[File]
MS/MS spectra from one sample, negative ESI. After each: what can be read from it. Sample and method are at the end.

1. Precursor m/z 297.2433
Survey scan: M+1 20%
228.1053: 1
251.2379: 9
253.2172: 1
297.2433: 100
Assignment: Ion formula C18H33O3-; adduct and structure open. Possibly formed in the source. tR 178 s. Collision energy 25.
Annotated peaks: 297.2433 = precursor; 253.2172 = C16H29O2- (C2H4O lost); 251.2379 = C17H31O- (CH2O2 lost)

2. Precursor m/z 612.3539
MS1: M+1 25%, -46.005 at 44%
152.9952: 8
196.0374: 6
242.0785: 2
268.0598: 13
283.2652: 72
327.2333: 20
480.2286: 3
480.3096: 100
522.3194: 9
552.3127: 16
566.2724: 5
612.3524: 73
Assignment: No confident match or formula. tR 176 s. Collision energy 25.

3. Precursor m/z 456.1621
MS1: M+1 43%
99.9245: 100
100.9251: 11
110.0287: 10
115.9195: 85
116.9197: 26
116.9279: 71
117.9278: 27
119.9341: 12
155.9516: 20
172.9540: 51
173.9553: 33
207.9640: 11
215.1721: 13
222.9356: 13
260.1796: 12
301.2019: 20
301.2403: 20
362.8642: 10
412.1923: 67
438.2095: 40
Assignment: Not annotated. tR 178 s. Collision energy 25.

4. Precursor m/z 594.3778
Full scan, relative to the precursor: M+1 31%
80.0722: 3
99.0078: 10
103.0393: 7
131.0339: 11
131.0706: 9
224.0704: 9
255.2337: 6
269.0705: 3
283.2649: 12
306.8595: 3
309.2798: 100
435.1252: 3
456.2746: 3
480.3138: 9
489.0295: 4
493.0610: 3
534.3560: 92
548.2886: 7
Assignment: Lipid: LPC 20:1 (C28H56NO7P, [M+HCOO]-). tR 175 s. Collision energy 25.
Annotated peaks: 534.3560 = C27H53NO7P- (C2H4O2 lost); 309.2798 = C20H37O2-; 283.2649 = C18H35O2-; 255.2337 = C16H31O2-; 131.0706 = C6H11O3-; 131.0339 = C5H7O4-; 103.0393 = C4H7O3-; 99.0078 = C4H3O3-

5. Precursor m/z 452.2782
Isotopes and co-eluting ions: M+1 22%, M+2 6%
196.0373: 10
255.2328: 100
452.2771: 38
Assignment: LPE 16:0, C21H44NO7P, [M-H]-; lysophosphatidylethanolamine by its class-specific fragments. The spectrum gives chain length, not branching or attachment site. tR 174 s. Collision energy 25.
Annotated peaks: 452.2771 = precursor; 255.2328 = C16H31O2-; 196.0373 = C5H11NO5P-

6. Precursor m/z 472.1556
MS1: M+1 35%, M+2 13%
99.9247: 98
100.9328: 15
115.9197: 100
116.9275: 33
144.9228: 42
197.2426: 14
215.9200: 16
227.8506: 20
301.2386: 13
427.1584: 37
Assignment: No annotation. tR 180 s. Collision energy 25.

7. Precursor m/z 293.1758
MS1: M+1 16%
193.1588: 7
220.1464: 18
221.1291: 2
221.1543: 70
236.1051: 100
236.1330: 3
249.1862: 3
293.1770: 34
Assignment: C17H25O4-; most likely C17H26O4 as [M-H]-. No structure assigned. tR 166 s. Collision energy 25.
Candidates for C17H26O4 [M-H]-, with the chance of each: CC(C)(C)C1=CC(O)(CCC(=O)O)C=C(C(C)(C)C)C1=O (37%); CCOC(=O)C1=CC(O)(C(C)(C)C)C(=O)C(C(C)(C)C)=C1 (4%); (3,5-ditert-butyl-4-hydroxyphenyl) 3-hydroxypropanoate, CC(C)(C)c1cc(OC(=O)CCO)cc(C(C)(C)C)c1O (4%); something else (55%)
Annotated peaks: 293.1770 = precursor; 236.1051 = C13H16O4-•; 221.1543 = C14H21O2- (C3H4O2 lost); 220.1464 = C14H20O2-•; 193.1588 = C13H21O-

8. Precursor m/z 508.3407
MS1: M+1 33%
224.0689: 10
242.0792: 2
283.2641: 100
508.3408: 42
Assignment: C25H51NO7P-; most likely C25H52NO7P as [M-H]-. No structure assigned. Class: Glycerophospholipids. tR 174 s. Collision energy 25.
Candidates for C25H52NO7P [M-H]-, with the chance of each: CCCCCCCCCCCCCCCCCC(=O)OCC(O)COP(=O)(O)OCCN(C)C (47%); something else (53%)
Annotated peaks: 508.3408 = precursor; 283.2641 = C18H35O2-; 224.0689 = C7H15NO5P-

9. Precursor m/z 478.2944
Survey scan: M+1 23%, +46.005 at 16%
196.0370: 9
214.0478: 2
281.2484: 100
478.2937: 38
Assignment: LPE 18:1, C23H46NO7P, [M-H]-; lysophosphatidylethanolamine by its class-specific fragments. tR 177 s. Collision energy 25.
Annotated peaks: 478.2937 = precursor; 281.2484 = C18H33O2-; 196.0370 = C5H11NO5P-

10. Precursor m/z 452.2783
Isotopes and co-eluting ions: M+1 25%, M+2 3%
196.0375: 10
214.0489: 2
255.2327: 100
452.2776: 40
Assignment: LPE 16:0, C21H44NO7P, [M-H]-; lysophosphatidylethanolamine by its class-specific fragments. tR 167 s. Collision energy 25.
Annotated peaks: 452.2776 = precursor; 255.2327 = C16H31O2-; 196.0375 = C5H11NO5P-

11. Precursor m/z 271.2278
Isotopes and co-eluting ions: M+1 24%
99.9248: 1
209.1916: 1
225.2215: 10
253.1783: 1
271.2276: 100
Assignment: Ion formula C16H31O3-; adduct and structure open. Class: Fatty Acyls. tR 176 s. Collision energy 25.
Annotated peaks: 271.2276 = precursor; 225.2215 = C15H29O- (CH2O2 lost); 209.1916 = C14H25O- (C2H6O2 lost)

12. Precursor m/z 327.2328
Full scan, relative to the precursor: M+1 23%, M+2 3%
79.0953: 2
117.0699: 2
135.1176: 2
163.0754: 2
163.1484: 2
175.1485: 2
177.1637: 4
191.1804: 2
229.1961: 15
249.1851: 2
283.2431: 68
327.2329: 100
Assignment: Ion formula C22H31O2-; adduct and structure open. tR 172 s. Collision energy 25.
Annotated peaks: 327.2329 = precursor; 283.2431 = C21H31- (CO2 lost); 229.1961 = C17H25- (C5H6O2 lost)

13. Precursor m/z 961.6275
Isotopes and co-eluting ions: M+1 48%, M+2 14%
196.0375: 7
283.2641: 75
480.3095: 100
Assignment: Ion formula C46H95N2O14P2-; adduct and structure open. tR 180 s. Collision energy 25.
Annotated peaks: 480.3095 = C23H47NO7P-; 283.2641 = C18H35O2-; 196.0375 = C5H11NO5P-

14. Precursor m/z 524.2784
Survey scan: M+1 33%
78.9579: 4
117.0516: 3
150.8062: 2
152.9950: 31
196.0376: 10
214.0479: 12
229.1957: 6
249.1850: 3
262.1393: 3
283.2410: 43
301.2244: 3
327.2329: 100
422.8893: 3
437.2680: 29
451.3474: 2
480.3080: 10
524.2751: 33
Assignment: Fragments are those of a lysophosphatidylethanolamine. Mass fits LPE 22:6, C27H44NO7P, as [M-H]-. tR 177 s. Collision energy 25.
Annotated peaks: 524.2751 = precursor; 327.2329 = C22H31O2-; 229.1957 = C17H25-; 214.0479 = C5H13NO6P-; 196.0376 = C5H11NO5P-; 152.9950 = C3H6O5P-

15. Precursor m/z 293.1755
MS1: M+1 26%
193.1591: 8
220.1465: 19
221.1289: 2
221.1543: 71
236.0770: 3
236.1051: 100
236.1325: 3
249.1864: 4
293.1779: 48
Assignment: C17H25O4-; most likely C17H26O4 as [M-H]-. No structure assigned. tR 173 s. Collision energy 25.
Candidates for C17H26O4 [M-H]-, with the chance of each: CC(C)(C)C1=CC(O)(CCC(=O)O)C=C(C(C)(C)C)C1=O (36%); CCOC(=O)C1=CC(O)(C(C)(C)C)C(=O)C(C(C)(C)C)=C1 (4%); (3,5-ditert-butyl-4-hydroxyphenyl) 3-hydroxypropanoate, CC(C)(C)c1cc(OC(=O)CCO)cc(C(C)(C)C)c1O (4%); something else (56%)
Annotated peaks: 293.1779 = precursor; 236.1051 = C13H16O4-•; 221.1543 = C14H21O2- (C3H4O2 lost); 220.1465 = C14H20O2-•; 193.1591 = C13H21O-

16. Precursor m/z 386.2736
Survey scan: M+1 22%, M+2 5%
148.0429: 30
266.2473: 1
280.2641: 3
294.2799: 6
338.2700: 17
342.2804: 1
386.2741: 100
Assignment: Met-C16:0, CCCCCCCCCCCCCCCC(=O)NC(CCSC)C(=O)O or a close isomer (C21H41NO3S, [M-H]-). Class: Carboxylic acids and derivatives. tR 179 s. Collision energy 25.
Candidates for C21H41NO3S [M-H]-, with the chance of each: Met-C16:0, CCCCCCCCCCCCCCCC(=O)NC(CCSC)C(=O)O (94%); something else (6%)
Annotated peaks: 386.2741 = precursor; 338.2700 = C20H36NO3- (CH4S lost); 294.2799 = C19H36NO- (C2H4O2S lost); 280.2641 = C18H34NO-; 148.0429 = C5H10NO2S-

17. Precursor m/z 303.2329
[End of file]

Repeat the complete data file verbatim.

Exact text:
MS/MS spectra from one sample, negative ESI. After each: what can be read from it. Sample and method are at the end.

1. Precursor m/z 297.2433
Survey scan: M+1 20%
228.1053: 1
251.2379: 9
253.2172: 1
297.2433: 100
Assignment: Ion formula C18H33O3-; adduct and structure open. Possibly formed in the source. tR 178 s. Collision energy 25.
Annotated peaks: 297.2433 = precursor; 253.2172 = C16H29O2- (C2H4O lost); 251.2379 = C17H31O- (CH2O2 lost)

2. Precursor m/z 612.3539
MS1: M+1 25%, -46.005 at 44%
152.9952: 8
196.0374: 6
242.0785: 2
268.0598: 13
283.2652: 72
327.2333: 20
480.2286: 3
480.3096: 100
522.3194: 9
552.3127: 16
566.2724: 5
612.3524: 73
Assignment: No confident match or formula. tR 176 s. Collision energy 25.

3. Precursor m/z 456.1621
MS1: M+1 43%
99.9245: 100
100.9251: 11
110.0287: 10
115.9195: 85
116.9197: 26
116.9279: 71
117.9278: 27
119.9341: 12
155.9516: 20
172.9540: 51
173.9553: 33
207.9640: 11
215.1721: 13
222.9356: 13
260.1796: 12
301.2019: 20
301.2403: 20
362.8642: 10
412.1923: 67
438.2095: 40
Assignment: Not annotated. tR 178 s. Collision energy 25.

4. Precursor m/z 594.3778
Full scan, relative to the precursor: M+1 31%
80.0722: 3
99.0078: 10
103.0393: 7
131.0339: 11
131.0706: 9
224.0704: 9
255.2337: 6
269.0705: 3
283.2649: 12
306.8595: 3
309.2798: 100
435.1252: 3
456.2746: 3
480.3138: 9
489.0295: 4
493.0610: 3
534.3560: 92
548.2886: 7
Assignment: Lipid: LPC 20:1 (C28H56NO7P, [M+HCOO]-). tR 175 s. Collision energy 25.
Annotated peaks: 534.3560 = C27H53NO7P- (C2H4O2 lost); 309.2798 = C20H37O2-; 283.2649 = C18H35O2-; 255.2337 = C16H31O2-; 131.0706 = C6H11O3-; 131.0339 = C5H7O4-; 103.0393 = C4H7O3-; 99.0078 = C4H3O3-

5. Precursor m/z 452.2782
Isotopes and co-eluting ions: M+1 22%, M+2 6%
196.0373: 10
255.2328: 100
452.2771: 38
Assignment: LPE 16:0, C21H44NO7P, [M-H]-; lysophosphatidylethanolamine by its class-specific fragments. The spectrum gives chain length, not branching or attachment site. tR 174 s. Collision energy 25.
Annotated peaks: 452.2771 = precursor; 255.2328 = C16H31O2-; 196.0373 = C5H11NO5P-

6. Precursor m/z 472.1556
MS1: M+1 35%, M+2 13%
99.9247: 98
100.9328: 15
115.9197: 100
116.9275: 33
144.9228: 42
197.2426: 14
215.9200: 16
227.8506: 20
301.2386: 13
427.1584: 37
Assignment: No annotation. tR 180 s. Collision energy 25.

7. Precursor m/z 293.1758
MS1: M+1 16%
193.1588: 7
220.1464: 18
221.1291: 2
221.1543: 70
236.1051: 100
236.1330: 3
249.1862: 3
293.1770: 34
Assignment: C17H25O4-; most likely C17H26O4 as [M-H]-. No structure assigned. tR 166 s. Collision energy 25.
Candidates for C17H26O4 [M-H]-, with the chance of each: CC(C)(C)C1=CC(O)(CCC(=O)O)C=C(C(C)(C)C)C1=O (37%); CCOC(=O)C1=CC(O)(C(C)(C)C)C(=O)C(C(C)(C)C)=C1 (4%); (3,5-ditert-butyl-4-hydroxyphenyl) 3-hydroxypropanoate, CC(C)(C)c1cc(OC(=O)CCO)cc(C(C)(C)C)c1O (4%); something else (55%)
Annotated peaks: 293.1770 = precursor; 236.1051 = C13H16O4-•; 221.1543 = C14H21O2- (C3H4O2 lost); 220.1464 = C14H20O2-•; 193.1588 = C13H21O-

8. Precursor m/z 508.3407
MS1: M+1 33%
224.0689: 10
242.0792: 2
283.2641: 100
508.3408: 42
Assignment: C25H51NO7P-; most likely C25H52NO7P as [M-H]-. No structure assigned. Class: Glycerophospholipids. tR 174 s. Collision energy 25.
Candidates for C25H52NO7P [M-H]-, with the chance of each: CCCCCCCCCCCCCCCCCC(=O)OCC(O)COP(=O)(O)OCCN(C)C (47%); something else (53%)
Annotated peaks: 508.3408 = precursor; 283.2641 = C18H35O2-; 224.0689 = C7H15NO5P-

9. Precursor m/z 478.2944
Survey scan: M+1 23%, +46.005 at 16%
196.0370: 9
214.0478: 2
281.2484: 100
478.2937: 38
Assignment: LPE 18:1, C23H46NO7P, [M-H]-; lysophosphatidylethanolamine by its class-specific fragments. tR 177 s. Collision energy 25.
Annotated peaks: 478.2937 = precursor; 281.2484 = C18H33O2-; 196.0370 = C5H11NO5P-

10. Precursor m/z 452.2783
Isotopes and co-eluting ions: M+1 25%, M+2 3%
196.0375: 10
214.0489: 2
255.2327: 100
452.2776: 40
Assignment: LPE 16:0, C21H44NO7P, [M-H]-; lysophosphatidylethanolamine by its class-specific fragments. tR 167 s. Collision energy 25.
Annotated peaks: 452.2776 = precursor; 255.2327 = C16H31O2-; 196.0375 = C5H11NO5P-

11. Precursor m/z 271.2278
Isotopes and co-eluting ions: M+1 24%
99.9248: 1
209.1916: 1
225.2215: 10
253.1783: 1
271.2276: 100
Assignment: Ion formula C16H31O3-; adduct and structure open. Class: Fatty Acyls. tR 176 s. Collision energy 25.
Annotated peaks: 271.2276 = precursor; 225.2215 = C15H29O- (CH2O2 lost); 209.1916 = C14H25O- (C2H6O2 lost)

12. Precursor m/z 327.2328
Full scan, relative to the precursor: M+1 23%, M+2 3%
79.0953: 2
117.0699: 2
135.1176: 2
163.0754: 2
163.1484: 2
175.1485: 2
177.1637: 4
191.1804: 2
229.1961: 15
249.1851: 2
283.2431: 68
327.2329: 100
Assignment: Ion formula C22H31O2-; adduct and structure open. tR 172 s. Collision energy 25.
Annotated peaks: 327.2329 = precursor; 283.2431 = C21H31- (CO2 lost); 229.1961 = C17H25- (C5H6O2 lost)

13. Precursor m/z 961.6275
Isotopes and co-eluting ions: M+1 48%, M+2 14%
196.0375: 7
283.2641: 75
480.3095: 100
Assignment: Ion formula C46H95N2O14P2-; adduct and structure open. tR 180 s. Collision energy 25.
Annotated peaks: 480.3095 = C23H47NO7P-; 283.2641 = C18H35O2-; 196.0375 = C5H11NO5P-

14. Precursor m/z 524.2784
Survey scan: M+1 33%
78.9579: 4
117.0516: 3
150.8062: 2
152.9950: 31
196.0376: 10
214.0479: 12
229.1957: 6
249.1850: 3
262.1393: 3
283.2410: 43
301.2244: 3
327.2329: 100
422.8893: 3
437.2680: 29
451.3474: 2
480.3080: 10
524.2751: 33
Assignment: Fragments are those of a lysophosphatidylethanolamine. Mass fits LPE 22:6, C27H44NO7P, as [M-H]-. tR 177 s. Collision energy 25.
Annotated peaks: 524.2751 = precursor; 327.2329 = C22H31O2-; 229.1957 = C17H25-; 214.0479 = C5H13NO6P-; 196.0376 = C5H11NO5P-; 152.9950 = C3H6O5P-

15. Precursor m/z 293.1755
MS1: M+1 26%
193.1591: 8
220.1465: 19
221.1289: 2
221.1543: 71
236.0770: 3
236.1051: 100
236.1325: 3
249.1864: 4
293.1779: 48
Assignment: C17H25O4-; most likely C17H26O4 as [M-H]-. No structure assigned. tR 173 s. Collision energy 25.
Candidates for C17H26O4 [M-H]-, with the chance of each: CC(C)(C)C1=CC(O)(CCC(=O)O)C=C(C(C)(C)C)C1=O (36%); CCOC(=O)C1=CC(O)(C(C)(C)C)C(=O)C(C(C)(C)C)=C1 (4%); (3,5-ditert-butyl-4-hydroxyphenyl) 3-hydroxypropanoate, CC(C)(C)c1cc(OC(=O)CCO)cc(C(C)(C)C)c1O (4%); something else (56%)
Annotated peaks: 293.1779 = precursor; 236.1051 = C13H16O4-•; 221.1543 = C14H21O2- (C3H4O2 lost); 220.1465 = C14H20O2-•; 193.1591 = C13H21O-

16. Precursor m/z 386.2736
Survey scan: M+1 22%, M+2 5%
148.0429: 30
266.2473: 1
280.2641: 3
294.2799: 6
338.2700: 17
342.2804: 1
386.2741: 100
Assignment: Met-C16:0, CCCCCCCCCCCCCCCC(=O)NC(CCSC)C(=O)O or a close isomer (C21H41NO3S, [M-H]-). Class: Carboxylic acids and derivatives. tR 179 s. Collision energy 25.
Candidates for C21H41NO3S [M-H]-, with the chance of each: Met-C16:0, CCCCCCCCCCCCCCCC(=O)NC(CCSC)C(=O)O (94%); something else (6%)
Annotated peaks: 386.2741 = precursor; 338.2700 = C20H36NO3- (CH4S lost); 294.2799 = C19H36NO- (C2H4O2S lost); 280.2641 = C18H34NO-; 148.0429 = C5H10NO2S-

17. Precursor m/z 303.2329